The economic crisis of the 1990s in Russia had severely affected the agriculture of Moscow Oblast. In particular, in the 2000s, as compared with 1970–80s, the grain production has fallen by more than 3 times; potatoes by 2.5 times; vegetables, livestock and poultry by 30%; milk by 2 times and eggs by 4 times.[44][45]


The gateway to the Moscow Canal in Yakhroma

Moscow Oblast has a dense transport network, including roads, railways and waterways along the largest rivers, lakes and reservoirs. Land routes are radially diverging from Moscow and crossed by one railway and two highway rings. Neither railways nor roads, built for the most part many years ago, can cope with the steadily mounting traffic flows. About half of the roads are overloaded and three quarters do not meet modern requirements. Insufficient width of the roads and frequent repairs cause traffic jams.[46]

Moscow Oblast has the highest density of railways in Russia. Eleven major radial lines originate in Moscow and run through the Oblast; the total length of the railways reaches 2,700 km. Almost all railroads are electrified. The largest rail hubs are Orekhovo-Zuyevo and Bekasovo. Regular navigation is carried on the rivers Volga, Oka and Moscow, as well as on the Moscow Canal. Major river ports are in Serpukhov and Kolomna. Also well-developed is pipeline transport. There are two major oil lines, two natural gas rings and numerous radial lines connecting Moscow with the largest gas producing regions of the country.[47]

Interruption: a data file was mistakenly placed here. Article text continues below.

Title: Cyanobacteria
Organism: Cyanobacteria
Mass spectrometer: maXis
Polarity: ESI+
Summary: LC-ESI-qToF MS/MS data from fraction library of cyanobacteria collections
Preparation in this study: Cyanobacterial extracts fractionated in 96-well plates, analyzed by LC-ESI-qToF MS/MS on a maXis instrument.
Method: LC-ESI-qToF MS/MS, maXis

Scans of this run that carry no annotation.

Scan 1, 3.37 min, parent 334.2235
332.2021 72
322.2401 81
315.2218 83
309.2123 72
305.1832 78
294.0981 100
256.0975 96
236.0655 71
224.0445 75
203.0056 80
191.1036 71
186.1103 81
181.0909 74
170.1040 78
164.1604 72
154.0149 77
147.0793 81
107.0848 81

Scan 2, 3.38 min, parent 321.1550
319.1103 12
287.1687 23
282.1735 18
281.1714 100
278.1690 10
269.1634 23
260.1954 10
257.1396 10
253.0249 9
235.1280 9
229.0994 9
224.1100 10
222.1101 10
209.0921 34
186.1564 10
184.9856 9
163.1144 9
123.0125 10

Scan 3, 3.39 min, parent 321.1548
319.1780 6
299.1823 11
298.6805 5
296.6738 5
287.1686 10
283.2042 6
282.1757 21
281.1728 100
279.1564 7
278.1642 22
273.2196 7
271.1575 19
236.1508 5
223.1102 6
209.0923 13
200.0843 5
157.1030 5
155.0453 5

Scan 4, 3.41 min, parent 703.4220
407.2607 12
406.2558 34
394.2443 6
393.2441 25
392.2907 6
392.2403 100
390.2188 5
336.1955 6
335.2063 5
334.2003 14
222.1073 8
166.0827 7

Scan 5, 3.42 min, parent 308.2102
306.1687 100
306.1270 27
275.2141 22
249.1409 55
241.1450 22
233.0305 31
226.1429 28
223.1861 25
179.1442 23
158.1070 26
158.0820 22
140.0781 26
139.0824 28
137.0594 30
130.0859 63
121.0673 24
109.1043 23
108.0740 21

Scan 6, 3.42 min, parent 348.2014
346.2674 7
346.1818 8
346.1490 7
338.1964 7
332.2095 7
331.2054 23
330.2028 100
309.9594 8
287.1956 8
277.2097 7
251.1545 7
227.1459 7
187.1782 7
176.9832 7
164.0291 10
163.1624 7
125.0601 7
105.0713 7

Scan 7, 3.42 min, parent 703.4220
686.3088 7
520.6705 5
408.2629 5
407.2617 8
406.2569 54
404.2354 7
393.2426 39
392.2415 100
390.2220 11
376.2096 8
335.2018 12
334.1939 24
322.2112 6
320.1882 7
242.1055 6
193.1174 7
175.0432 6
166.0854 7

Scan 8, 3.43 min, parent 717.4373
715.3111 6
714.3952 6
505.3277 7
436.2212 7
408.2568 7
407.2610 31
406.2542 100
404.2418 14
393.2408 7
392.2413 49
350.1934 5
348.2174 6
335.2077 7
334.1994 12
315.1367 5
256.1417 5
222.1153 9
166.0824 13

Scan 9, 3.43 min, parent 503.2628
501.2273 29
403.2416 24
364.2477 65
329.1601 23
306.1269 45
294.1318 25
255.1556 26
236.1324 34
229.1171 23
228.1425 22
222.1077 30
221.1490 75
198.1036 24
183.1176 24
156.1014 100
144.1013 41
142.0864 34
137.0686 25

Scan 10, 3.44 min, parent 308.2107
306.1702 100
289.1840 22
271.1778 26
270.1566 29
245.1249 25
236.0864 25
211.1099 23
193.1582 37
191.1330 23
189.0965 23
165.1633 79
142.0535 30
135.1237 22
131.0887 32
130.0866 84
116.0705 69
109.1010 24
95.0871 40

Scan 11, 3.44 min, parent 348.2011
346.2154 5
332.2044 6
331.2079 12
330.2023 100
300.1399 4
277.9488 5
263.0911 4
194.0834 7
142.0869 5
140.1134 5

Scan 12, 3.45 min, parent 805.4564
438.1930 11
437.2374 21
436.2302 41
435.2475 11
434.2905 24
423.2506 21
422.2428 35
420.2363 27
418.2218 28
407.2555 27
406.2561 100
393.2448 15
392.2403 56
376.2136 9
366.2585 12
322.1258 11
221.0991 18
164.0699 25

Moscow and Moscow Oblast have several international passenger airports, namely Sheremetyevo (with two terminals), Vnukovo, Domodedovo and Ostafyevo. There is also Bykovo Airport, which is used for freight. The largest military airport is Chkalovsky (near Shchyolkovo) which also processes some civilian passenger and cargo flights.

Major highways of Moscow Oblast are as follows:

Government and awards

The RKA Mission Control Center in Korolyov

Moscow Oblast was awarded three Orders of Lenin, on 3 January 1934, 17 December 1956 and 5 December 1966.

The highest executive organ is the Government of Moscow Oblast. Eighteen ministries act as the executive bodies of state authority.[48] The powers, tasks, functions and competence of the Government are defined by the Charter of the Moscow Region. The Governor of the Moscow Oblast will be elected with the term of 5 years.[49] The Regional Duma of Moscow Oblast was formed on 12 December 1993. It consists of 50 deputies also serving a 5-year term.[49]